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22 August 2018
Prof Coetzee is retelling old stories in a new book
"Failing to Learn Doomed to repeat" was one of the bookworks on display.

The title of Prof Jan K Coetzee’s latest book, Books & Bones & Other Things, says it all. The book looks into the many aspects that have built our society by presenting in a new way the stories contained in old books collected over the years. 

Prof Coetzee is a Senior Professor in the Department of Sociology at the University of the Free State (UFS). Books & Bones & Other Things was launched on 14 August 2018 and coincided with an exhibition of various “bookworks”   art installations by Prof Coetzee that feature old books, sculptures, artefacts, and fossils.
 
Book resulting from research programme 
   

“This is a book on books so the library is the perfect venue to launch a book on old texts as documents of life,” said Prof Coetzee.

For the past seven years he has been directing a Master’s and PhD programme in Sociology called The Narrative Study of Lives. His project, Documents of Life, from which this book came, focuses on a collection of old texts the oldest of which dates back to 1605.

“We live in storytelling societies and for as long as we can remember we have been telling stories. Over time the ability to produce books was born. Any collection of books can tell you a lot about your own life and the society you live in."

“I cannot read the stories of many of these old books because their narratives are closed. I have to re-narrate the books, change the narrative convention and present them in a way that makes sense to me. By combining the books with art and artefacts I want the books to tell their ancient stories in new ways.”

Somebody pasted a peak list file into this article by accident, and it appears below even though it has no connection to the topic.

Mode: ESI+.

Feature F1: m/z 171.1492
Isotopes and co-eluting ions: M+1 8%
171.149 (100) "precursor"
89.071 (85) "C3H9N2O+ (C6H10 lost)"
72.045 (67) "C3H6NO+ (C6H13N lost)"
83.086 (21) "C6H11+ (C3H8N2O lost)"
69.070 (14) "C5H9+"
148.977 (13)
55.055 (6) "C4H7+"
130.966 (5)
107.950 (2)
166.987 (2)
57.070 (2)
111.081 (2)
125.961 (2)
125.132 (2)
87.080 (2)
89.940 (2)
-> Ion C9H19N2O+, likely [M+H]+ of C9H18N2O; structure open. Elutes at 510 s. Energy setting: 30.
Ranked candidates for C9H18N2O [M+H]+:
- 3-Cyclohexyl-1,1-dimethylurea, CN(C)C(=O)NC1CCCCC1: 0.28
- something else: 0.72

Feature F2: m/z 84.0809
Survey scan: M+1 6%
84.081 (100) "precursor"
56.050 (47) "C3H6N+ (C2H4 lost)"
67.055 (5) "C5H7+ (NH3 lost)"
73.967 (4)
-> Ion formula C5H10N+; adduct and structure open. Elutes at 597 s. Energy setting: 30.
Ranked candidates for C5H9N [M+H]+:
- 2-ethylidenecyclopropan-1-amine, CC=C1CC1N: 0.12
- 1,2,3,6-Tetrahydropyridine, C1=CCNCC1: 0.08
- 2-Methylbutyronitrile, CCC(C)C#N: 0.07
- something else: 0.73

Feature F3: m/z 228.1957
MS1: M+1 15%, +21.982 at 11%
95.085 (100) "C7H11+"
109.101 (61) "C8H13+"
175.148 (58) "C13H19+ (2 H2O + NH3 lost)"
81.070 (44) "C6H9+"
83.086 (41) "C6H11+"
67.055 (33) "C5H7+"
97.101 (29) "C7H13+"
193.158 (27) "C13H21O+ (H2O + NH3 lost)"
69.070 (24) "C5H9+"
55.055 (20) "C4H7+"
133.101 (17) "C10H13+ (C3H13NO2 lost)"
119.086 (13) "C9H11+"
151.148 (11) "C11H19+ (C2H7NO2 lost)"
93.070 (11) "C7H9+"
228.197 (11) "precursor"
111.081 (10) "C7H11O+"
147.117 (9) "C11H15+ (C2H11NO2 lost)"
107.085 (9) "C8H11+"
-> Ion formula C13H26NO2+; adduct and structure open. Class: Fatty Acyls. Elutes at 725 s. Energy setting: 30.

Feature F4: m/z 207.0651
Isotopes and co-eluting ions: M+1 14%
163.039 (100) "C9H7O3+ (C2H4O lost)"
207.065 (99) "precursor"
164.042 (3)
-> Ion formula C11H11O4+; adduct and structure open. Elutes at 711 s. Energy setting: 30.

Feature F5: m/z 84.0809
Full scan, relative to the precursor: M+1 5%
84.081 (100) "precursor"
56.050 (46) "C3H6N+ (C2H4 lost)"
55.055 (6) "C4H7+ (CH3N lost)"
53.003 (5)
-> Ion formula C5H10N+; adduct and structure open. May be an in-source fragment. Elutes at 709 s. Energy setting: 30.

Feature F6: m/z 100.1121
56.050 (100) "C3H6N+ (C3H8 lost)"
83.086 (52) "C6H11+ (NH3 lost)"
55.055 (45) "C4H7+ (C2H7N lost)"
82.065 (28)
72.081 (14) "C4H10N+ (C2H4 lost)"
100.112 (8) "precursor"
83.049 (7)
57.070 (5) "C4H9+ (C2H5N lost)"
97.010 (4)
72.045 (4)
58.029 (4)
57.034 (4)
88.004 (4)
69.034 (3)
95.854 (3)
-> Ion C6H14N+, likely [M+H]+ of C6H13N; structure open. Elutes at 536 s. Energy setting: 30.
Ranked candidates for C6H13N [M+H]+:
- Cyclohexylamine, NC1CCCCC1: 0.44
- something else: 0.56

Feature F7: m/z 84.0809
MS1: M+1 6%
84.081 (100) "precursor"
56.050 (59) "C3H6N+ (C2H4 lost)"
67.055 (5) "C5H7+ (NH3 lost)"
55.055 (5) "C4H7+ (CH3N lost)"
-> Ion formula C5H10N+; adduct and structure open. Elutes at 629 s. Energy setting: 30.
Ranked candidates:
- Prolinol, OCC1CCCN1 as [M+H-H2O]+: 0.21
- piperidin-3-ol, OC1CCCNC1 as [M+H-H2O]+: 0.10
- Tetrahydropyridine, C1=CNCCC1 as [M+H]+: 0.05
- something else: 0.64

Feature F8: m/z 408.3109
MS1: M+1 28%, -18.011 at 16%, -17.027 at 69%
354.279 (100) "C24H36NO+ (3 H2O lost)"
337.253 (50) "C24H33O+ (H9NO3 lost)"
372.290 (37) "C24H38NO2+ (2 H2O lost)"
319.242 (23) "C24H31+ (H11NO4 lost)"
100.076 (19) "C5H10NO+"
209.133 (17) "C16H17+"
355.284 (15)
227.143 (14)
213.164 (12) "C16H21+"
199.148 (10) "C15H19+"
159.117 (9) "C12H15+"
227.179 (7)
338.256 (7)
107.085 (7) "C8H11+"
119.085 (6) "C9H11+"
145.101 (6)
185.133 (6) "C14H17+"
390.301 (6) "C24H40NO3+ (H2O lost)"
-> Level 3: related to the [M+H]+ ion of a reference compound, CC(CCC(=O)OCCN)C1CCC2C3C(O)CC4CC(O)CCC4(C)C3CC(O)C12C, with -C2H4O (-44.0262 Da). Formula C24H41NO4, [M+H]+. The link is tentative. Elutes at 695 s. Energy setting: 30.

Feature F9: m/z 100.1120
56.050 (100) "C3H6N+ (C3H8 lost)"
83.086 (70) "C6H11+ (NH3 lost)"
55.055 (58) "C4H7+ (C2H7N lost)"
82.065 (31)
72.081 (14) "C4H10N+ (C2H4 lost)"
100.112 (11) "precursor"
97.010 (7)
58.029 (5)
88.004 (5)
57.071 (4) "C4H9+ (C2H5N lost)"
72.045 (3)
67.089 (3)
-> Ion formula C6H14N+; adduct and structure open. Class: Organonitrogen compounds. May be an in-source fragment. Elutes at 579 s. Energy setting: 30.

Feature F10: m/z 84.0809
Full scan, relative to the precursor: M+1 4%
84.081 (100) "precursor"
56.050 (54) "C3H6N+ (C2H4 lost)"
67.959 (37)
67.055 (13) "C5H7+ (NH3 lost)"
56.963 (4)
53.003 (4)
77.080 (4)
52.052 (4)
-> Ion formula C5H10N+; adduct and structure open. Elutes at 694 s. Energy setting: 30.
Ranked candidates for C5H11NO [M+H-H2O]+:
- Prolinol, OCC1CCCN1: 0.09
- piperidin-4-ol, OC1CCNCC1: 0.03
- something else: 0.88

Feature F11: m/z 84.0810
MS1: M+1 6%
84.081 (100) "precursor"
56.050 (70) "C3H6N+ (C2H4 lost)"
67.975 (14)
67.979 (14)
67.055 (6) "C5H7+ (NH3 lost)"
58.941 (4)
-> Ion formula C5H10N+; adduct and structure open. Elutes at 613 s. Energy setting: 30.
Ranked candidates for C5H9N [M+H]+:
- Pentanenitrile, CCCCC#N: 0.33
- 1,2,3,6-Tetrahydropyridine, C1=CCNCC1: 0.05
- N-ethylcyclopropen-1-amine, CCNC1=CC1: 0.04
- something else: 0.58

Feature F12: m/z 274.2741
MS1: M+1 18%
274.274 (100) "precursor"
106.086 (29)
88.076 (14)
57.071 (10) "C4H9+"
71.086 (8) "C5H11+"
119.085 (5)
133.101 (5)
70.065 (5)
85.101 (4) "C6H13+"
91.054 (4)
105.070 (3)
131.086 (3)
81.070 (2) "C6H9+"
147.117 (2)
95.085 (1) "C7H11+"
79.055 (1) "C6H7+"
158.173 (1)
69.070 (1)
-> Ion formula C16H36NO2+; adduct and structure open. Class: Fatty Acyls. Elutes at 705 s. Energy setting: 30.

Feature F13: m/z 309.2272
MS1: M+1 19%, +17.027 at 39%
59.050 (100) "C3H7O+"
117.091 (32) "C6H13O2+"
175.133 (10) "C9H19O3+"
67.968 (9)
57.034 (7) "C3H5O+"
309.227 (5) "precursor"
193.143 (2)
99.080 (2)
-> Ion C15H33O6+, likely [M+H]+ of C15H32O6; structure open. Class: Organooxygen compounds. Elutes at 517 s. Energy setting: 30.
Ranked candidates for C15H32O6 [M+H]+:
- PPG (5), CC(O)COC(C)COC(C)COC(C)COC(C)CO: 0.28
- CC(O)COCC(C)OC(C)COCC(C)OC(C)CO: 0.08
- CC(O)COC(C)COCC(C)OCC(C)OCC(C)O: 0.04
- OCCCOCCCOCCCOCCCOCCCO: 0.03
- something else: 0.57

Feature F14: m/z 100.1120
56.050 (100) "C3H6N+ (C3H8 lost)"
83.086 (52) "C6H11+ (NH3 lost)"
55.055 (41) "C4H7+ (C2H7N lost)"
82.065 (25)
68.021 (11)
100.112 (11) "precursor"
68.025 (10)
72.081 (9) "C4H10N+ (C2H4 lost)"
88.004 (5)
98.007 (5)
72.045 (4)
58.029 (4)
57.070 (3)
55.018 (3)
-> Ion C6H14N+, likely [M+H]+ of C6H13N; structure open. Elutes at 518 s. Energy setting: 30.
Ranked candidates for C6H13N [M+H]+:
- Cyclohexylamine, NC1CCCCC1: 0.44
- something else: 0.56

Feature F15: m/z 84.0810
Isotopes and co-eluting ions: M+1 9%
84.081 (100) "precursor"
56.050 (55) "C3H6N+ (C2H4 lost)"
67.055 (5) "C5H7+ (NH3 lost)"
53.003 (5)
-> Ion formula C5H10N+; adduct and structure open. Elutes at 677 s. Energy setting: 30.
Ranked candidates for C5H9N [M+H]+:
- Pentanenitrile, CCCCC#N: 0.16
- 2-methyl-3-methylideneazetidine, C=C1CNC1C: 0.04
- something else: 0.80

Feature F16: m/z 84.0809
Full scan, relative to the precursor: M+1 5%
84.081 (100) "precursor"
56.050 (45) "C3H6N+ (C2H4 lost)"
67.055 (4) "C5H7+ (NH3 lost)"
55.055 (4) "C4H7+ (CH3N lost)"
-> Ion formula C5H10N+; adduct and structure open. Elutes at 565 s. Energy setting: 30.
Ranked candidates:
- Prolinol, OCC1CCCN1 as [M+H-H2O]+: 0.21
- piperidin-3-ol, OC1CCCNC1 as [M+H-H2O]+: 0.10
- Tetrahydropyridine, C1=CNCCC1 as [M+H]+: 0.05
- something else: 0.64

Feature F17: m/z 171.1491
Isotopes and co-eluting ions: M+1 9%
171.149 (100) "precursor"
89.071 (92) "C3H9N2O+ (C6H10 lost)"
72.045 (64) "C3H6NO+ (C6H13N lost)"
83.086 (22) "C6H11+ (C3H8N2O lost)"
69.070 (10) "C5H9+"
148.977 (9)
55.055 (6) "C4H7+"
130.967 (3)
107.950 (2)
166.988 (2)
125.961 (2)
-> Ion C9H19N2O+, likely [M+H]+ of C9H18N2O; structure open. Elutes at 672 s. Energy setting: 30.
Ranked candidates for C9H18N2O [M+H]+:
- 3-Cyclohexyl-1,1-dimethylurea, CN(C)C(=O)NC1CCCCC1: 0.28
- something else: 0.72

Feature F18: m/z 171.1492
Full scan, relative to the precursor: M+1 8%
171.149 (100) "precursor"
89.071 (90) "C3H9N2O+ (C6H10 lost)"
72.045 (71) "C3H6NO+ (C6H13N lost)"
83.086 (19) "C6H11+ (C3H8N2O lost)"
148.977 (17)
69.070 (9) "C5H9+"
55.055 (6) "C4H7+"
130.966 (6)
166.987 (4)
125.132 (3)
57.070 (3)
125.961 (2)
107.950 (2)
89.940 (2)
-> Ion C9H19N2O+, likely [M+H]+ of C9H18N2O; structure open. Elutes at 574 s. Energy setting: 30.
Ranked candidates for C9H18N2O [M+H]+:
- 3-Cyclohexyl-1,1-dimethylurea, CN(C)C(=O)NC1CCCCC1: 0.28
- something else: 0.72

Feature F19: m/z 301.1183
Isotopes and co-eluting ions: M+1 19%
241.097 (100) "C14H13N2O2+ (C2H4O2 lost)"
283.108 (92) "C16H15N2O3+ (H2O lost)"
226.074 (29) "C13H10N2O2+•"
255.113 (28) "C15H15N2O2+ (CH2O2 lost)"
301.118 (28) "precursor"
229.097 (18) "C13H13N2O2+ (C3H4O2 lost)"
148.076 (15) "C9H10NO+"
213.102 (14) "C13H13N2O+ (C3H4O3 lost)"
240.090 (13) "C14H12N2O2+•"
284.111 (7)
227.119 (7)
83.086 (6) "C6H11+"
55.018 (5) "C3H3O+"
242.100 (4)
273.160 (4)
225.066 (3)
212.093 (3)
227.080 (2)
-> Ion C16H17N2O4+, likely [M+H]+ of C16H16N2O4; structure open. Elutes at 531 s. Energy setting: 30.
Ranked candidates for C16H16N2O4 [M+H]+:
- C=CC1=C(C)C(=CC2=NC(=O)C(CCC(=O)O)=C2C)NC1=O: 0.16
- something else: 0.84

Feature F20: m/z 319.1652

Book launches and intellectual discussions

At the book launch, Prof Corli Witthuhn, Vice-Rector: Research said: “What we have achieved with this launch and exhibition is unbelievable. We always try to create an intellectual space in the library.

“A book such as this is the pinnacle of an academic career. It is multidisciplinary and it looks at the world in a different way. That is what scholarship is about.”

A painting by Robert Hodgins was also handed over to the Johannes Stegmann Gallery, home of the corporate collection of the UFS, at the event. 

News Archive

Teaching has always been in opera singer’s genes
2016-12-26

Description: Albertus Engelbrecht Tags: Albertus Engelbrecht 

Albertus Engelbrecht believes that his predecessor
and mentor at the Odeion School of Music ,
Peet van Heerden, prepared him wonderfully for his task
as Vocals lecturer.
Photo: Jóhann Thormählen

He has captivated audiences from Berlin to Los Angeles with his singing talent for 17 years. Yet, teaching has always been in his genes, and as a child Albertus Engelbrecht dreamed about teaching music someday.

Once, when the opera singer stood on the Free State flats during his MMus studies at the University of the Free State (UFS), he knew this is where he would come.

He has been employed as Vocals lecturer at the Odeion School of Music (OSM) since 1 July 2016 and is now ploughing back his knowledge for students he believes have an incredible passion for singing that is not found even in European vocalists.

Concerts in Los Angeles stand out
Engelbrecht was a lyrical tenor at the Landestheater Niederbayern in Passau, Germany, and was working with students as well as professional singers (in Nürnberg and later Passau). However, he was bitten by the teaching bug much earlier. “When I was a student at Stellenbosch (where he obtained his BMus degree at Stellenbosch University), I discovered I had a love for vocals training,” he says.

He has performed all over Europe and worked with famous conductors such as Philipp Augin (Los Angeles Opera). “The most impressive performance was the New Year concerts in Los Angeles, and specifically the concert in the Walt Disney Concert Hall, with fantastic architecture by Frank Gehry, and housing approximately 2 260 people.”

“When I was a student at Stellenbosch, I discovered that I had a love for vocals training.”

Big boots to fill at OSM
He achieved his master’s degree magna summa Cum Laude at the UFS and received the Fanie Beetge prize for the best postgraduate student. He studied for his master’s degree under Peet van Heerden, with Dr Matildie Thom Wium as supervisor.

Following Van Heerden’s retirement, Engelbrecht had big boots to fill. “The most important thing that I learnt from him as mentor was that the instrument of a vocalist is also the body and soul of that individual – to be able to see the human standing, singing before me.”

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